This semester I'm taking a college success class for veterans. It's geared towards students that are just starting school, or coming back to school. It's also at the technical college I graduated from a couple of years ago. Since then I've done some pretty heavy duty courses. The problem is, I've failed a few of them.
Even so, why am I taking this course? I'm a senior at a top shelf university, fer cryin' out loud. Shouldn't I know this stuff?
Key words: I've failed a few of them. Now I have to pick myself up and move forward.
I'll explain by telling a story: (I will write more about the course as it gets going.)
I'm in basic training at Lackland AFB. I've been having trouble passing inspections and such, and I'm feeling a little down as a result. Even the simple stuff seems hard. There is a certain nth day of training when I first got to put on those Air Force blues- I got to wear them for that one amazing day before I was recycled back a week. It turned out to be thirteen days, because there were two weekends to deal with. The recycle was for seven training days.
It should be noted that at the start of basic training, I had ideas related to being an honor graduate. I'd been through some college, and figured I had a plan.
"Recycling" turned out to be me switching back to fatigues (incoming recruits hadn't yet been switched to BDUs), shoving everything into my duffle bag, and double timing down to CQ. There was a separate room, the dirtbag room, where I and a few others sat and pondered the dissolution of our dreams of flying, fighting, and winning. Occasionally, a TI would stop by to tell us what dirtbags we were, which didn't do much for our morale. (I later learned that the dirtbag room existed to give the admin folks in the squadron office time to transfer us to a new flight and let our projected training school know we'd be late in arriving.)
Now I've been sent up to my new flight, along with a couple of other airmen. I report to my new TI, completely screwing up my reporting statement as he sits behind his desk and glares. He pulls an AF Form 341 from my pocket (thank God I'd filled out new ones while I was in the dirtbag room), looks me dead in the eye and says "Airman, you just used up your Get Out of Jail Free card. The rest is up to you."
Then, he tears up my 341, tosses it in the trash, and told me to GTFO his office.
I'd already completed most of my training with my old flight. The obstacle course and firing range were done, as well as some of the classroom modules. So, I ended up pulling a lot of dorm guard duty. Not fun or exciting, but it wasn't much stress, either. I kept a pretty low profile in my new flight, making sure things were polished and buffed and ready. Did what I was told, got my shit straight, and passed inspections. Once my new flight caught up to my training level, the rest went pretty smoothly. We got our blues, and our town pass, and we graduated, and we went on to tech school.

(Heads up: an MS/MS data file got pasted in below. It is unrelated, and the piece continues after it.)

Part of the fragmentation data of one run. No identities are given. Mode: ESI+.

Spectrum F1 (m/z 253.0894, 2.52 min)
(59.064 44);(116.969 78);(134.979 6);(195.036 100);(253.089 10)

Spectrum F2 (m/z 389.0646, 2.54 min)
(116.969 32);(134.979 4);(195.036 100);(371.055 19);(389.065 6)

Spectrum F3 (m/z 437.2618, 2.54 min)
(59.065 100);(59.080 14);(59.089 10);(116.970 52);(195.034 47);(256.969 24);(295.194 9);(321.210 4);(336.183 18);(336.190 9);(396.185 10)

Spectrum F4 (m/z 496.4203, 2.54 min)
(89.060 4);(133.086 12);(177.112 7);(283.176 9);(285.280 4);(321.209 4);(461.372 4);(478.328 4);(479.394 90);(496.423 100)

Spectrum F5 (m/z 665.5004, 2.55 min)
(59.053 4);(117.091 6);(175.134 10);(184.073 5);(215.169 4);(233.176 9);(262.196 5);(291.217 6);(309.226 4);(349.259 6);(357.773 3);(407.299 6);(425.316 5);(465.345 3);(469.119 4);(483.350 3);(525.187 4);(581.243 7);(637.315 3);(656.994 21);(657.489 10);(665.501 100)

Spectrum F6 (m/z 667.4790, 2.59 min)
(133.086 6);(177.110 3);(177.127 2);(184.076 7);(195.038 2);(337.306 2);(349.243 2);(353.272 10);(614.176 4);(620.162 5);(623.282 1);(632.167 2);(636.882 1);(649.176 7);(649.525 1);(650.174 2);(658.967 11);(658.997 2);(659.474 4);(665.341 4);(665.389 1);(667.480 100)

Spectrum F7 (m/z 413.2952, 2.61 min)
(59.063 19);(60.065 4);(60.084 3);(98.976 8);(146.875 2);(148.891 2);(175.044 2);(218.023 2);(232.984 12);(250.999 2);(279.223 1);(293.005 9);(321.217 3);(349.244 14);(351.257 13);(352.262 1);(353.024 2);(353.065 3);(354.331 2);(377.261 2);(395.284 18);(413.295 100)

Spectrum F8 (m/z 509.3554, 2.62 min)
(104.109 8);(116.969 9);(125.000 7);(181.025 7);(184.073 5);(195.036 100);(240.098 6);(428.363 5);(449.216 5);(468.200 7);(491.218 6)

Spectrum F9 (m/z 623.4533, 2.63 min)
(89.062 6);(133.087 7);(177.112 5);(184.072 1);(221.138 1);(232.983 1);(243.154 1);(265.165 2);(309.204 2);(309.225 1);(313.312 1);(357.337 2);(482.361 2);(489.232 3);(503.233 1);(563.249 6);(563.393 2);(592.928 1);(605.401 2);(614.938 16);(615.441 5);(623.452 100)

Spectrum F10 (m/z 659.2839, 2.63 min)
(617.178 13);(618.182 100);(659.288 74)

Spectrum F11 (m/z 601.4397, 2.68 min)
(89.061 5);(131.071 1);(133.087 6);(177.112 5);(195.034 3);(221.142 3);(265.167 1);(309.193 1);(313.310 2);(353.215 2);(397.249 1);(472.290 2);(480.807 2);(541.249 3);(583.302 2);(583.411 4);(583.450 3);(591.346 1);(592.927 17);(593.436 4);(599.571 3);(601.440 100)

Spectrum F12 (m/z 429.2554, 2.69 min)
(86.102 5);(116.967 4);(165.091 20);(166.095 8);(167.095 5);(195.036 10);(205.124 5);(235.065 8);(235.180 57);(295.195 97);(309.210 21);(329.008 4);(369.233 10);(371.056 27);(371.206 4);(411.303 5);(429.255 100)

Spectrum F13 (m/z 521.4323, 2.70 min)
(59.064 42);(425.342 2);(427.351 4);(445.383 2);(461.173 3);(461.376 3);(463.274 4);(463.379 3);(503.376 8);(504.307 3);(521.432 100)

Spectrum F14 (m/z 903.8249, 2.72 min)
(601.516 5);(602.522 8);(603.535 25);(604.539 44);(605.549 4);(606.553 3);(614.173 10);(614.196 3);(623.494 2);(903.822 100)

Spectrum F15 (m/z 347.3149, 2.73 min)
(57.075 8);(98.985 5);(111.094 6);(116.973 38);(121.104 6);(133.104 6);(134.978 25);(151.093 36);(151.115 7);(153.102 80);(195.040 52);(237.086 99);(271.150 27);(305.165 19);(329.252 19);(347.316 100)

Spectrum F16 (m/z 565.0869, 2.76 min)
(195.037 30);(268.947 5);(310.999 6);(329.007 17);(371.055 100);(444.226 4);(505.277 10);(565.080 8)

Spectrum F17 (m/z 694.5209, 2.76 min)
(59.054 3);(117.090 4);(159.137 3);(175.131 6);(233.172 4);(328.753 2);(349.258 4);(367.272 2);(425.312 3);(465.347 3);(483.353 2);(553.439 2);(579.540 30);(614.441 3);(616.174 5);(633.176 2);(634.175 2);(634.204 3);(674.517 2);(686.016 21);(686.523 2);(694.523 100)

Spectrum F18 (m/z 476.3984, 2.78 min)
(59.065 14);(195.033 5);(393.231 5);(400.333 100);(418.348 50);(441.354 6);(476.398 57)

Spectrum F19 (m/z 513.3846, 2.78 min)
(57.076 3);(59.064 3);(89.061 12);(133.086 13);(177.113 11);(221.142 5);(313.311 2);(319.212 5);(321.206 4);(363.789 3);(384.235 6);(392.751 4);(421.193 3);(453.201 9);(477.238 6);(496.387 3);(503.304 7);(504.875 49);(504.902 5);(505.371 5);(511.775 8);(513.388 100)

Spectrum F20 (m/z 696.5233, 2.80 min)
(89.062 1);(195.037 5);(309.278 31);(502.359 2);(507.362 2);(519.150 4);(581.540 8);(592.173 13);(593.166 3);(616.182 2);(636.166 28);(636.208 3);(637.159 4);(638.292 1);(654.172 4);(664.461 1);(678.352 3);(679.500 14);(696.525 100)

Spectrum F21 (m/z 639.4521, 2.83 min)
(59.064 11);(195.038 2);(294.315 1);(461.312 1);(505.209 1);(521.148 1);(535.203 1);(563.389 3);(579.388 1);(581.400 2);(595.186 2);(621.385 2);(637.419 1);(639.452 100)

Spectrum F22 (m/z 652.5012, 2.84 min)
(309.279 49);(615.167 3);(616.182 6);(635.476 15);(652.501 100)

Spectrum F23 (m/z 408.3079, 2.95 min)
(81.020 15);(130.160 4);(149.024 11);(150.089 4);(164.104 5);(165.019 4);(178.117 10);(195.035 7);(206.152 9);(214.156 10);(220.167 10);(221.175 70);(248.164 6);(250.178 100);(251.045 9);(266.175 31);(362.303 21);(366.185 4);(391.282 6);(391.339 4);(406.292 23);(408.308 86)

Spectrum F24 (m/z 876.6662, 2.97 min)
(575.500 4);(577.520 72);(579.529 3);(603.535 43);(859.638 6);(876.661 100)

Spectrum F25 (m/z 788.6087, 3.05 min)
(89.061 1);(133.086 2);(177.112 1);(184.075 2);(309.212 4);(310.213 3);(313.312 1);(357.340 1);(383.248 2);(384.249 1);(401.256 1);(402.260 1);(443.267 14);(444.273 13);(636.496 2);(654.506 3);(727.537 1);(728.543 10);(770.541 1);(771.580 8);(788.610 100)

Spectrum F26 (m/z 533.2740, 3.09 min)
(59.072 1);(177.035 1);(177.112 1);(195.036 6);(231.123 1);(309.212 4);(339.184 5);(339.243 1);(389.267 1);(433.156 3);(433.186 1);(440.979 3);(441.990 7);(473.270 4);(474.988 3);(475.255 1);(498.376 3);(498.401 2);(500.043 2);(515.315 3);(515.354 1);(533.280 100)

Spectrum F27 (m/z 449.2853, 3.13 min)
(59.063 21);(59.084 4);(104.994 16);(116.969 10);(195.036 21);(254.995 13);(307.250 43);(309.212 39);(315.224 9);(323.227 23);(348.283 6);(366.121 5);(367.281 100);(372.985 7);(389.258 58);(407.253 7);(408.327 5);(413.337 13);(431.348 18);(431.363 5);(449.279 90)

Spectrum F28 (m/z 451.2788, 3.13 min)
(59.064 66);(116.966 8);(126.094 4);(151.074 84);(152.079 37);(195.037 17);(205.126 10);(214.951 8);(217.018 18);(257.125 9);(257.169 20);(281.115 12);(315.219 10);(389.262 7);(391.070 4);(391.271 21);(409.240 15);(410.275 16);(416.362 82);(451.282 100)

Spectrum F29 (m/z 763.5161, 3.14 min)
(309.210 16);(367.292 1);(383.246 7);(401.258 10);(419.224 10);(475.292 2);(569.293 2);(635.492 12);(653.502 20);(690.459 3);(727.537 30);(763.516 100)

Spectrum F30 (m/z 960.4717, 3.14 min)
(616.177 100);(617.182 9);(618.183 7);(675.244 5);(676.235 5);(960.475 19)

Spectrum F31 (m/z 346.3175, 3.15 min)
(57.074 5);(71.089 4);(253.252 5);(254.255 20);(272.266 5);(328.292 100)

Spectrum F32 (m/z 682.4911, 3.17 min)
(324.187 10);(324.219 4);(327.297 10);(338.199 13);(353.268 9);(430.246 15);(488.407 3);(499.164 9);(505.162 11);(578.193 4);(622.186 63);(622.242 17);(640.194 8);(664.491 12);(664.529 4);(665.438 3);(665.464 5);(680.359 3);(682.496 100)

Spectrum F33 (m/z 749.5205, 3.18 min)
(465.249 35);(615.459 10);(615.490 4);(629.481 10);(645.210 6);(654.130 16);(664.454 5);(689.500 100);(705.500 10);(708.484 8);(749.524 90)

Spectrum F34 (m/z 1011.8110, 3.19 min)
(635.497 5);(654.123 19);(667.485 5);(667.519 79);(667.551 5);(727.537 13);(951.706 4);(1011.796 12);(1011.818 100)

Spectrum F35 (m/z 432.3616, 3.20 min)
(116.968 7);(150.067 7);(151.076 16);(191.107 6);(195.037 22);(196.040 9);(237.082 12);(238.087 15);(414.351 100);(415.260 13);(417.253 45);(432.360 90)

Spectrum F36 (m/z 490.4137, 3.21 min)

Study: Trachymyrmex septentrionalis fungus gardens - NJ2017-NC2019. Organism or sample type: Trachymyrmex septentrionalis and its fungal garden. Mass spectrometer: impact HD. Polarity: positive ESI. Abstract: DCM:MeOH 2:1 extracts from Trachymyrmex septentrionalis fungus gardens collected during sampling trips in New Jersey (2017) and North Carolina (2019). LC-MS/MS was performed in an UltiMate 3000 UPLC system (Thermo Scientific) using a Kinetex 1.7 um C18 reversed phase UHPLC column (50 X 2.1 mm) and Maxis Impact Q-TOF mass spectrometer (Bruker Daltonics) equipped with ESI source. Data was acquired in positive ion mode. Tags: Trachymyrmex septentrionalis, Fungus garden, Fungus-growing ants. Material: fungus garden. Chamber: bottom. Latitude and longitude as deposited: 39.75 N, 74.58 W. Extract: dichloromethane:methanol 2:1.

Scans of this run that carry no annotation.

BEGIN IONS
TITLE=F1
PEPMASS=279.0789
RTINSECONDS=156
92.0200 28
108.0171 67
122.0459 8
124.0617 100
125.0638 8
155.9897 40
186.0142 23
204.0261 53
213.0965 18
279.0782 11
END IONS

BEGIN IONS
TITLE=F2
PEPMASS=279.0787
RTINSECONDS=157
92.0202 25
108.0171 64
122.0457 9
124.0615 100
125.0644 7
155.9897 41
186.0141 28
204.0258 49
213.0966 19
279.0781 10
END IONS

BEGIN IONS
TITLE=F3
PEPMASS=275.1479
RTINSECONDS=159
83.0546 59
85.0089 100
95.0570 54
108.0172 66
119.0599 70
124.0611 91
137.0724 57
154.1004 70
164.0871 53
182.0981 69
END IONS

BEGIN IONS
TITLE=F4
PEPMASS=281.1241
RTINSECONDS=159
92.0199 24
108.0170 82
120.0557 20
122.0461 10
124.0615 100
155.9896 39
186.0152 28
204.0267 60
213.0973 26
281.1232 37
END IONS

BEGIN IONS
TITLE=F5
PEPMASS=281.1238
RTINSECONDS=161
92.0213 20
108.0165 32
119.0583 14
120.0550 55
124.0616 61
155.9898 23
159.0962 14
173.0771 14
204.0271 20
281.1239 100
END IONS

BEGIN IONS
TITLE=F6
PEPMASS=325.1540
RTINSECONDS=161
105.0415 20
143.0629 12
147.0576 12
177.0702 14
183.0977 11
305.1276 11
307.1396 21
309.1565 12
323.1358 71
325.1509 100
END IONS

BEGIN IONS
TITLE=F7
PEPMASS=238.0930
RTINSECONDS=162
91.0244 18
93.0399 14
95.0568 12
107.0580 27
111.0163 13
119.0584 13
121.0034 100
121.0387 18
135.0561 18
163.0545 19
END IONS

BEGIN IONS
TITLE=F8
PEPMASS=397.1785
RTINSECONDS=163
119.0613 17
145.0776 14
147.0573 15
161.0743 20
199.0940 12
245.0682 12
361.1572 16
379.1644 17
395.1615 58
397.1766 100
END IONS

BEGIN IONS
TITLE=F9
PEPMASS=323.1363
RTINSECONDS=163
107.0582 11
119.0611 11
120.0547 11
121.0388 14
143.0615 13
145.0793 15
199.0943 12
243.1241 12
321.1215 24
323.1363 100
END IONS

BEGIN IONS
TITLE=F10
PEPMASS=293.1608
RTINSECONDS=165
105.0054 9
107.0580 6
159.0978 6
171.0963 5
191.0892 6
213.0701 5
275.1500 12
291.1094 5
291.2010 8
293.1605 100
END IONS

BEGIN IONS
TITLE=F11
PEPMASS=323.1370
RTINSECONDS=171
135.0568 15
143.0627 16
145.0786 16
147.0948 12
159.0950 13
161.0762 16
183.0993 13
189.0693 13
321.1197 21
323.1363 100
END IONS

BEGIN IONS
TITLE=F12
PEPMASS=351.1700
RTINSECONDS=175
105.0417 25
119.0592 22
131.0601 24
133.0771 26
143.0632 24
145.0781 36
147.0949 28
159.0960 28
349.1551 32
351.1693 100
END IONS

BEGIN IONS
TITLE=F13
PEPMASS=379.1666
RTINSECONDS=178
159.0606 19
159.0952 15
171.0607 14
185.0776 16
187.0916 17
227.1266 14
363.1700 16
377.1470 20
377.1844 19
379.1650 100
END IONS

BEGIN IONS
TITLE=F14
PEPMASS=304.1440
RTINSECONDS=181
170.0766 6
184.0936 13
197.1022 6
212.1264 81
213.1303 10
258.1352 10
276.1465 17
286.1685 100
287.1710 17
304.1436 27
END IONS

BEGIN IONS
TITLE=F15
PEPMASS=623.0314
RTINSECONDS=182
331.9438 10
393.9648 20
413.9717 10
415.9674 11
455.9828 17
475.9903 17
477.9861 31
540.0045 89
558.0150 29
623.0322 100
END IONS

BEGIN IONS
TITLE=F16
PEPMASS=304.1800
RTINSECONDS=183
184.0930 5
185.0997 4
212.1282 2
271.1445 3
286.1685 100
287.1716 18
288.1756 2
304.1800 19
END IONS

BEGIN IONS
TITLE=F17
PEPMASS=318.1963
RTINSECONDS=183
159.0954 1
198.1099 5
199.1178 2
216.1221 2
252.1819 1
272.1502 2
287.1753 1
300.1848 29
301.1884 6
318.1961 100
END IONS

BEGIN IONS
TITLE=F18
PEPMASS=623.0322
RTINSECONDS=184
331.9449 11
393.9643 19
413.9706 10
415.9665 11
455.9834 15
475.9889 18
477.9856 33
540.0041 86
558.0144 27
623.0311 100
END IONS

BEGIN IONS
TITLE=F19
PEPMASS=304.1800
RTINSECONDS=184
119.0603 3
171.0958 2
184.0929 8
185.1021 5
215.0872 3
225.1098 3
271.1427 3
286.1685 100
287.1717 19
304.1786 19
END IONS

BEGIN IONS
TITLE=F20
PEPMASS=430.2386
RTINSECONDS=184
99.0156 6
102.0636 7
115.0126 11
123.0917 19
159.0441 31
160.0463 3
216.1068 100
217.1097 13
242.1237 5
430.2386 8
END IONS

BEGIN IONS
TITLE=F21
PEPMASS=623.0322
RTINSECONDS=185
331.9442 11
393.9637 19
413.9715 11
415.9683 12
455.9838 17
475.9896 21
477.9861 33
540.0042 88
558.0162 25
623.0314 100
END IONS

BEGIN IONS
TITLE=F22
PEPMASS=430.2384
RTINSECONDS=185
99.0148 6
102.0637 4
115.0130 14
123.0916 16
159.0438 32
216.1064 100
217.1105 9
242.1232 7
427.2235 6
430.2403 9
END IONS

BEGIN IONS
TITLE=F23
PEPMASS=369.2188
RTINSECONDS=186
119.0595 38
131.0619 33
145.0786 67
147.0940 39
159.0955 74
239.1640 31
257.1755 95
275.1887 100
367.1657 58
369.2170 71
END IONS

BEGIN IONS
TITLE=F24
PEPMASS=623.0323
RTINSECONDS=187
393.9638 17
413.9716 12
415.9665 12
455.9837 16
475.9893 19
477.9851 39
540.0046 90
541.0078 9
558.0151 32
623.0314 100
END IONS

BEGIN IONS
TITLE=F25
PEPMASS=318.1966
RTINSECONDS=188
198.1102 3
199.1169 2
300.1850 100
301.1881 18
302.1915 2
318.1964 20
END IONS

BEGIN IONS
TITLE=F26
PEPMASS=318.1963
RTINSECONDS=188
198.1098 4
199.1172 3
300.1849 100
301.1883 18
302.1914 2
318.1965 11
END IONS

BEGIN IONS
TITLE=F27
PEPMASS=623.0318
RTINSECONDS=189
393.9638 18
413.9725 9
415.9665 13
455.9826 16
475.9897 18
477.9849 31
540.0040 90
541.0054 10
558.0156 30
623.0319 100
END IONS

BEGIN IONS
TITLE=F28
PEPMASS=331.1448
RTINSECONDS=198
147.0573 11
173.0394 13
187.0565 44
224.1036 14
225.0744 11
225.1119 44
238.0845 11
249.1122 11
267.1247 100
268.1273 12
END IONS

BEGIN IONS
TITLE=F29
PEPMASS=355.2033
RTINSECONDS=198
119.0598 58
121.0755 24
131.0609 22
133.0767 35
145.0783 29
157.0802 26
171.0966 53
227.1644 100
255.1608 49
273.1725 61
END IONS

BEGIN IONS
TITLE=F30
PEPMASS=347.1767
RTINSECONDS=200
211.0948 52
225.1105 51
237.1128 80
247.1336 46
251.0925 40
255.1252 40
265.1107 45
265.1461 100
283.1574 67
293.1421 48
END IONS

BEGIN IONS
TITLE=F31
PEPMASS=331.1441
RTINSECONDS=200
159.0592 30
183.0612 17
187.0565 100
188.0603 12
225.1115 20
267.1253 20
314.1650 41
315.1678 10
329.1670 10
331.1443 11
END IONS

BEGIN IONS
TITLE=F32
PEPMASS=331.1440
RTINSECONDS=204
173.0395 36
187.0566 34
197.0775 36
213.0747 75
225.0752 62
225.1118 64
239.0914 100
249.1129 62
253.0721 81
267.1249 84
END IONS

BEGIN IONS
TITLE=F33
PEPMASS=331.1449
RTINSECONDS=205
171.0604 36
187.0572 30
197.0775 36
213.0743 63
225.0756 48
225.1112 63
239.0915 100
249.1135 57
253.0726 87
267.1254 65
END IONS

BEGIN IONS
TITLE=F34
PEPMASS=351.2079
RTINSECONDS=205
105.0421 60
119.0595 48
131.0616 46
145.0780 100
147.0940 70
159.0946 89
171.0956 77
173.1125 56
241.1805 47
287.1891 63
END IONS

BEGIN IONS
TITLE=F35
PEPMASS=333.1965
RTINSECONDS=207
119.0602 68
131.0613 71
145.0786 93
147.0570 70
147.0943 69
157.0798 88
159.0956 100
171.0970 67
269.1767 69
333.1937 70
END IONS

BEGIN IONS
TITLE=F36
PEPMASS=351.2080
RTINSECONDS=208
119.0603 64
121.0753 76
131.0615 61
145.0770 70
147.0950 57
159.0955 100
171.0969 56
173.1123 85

"WTF does this have to do with PTSD or college?" you ask.
My answer is this:
As much as this blog is about success in college, it is also about failure in college. I cannot change what happened last semester (if you missed it, I got myself dropped from the university for a semester). I can, however, take stock and see where I am. I can do what I know works, and for those things that didn't work, I can do something different.
I failed in almost everything I did last semester because PTSD got to me, and then depression got to me, and then I stopped going to class and doing homework. I stopped leaving my apartment. All of those study skills I thought I knew flew right out the window. Kinda like the last few days in my first flight.
I know what I need to do, and I'm capable of doing it. I can read, I can study, and I can think. But I'm doing something wrong, and I need to go back and review what I know and see what works and what doesn't. I may need to practice some old skills, or learn some new ones. Actually I need to do all of that.
The message here is that if what you are doing does not result in success, then you need to approach what you are doing in a different way. (I did that in my second flight in basic training-- I stopped giving a shit about blue uniforms and started giving a shit about making sure my green uniforms were perfect. Then, when I got to wear the blues, I gave a shit about those, too.)
For me, that has involved mindfulness therapy, a change in medication, getting out of a destructive relationship, and binding myself to a strict schedule (that I am still getting used to following).
It will require that I do a hell of a lot of work this semester-- work that isn't about making up lost ground, but is instead about learning and relearning what success in college really requires.
Don't be afraid of changing direction, even when it's as a consequence. (That's a statement to me as much as it is to you.)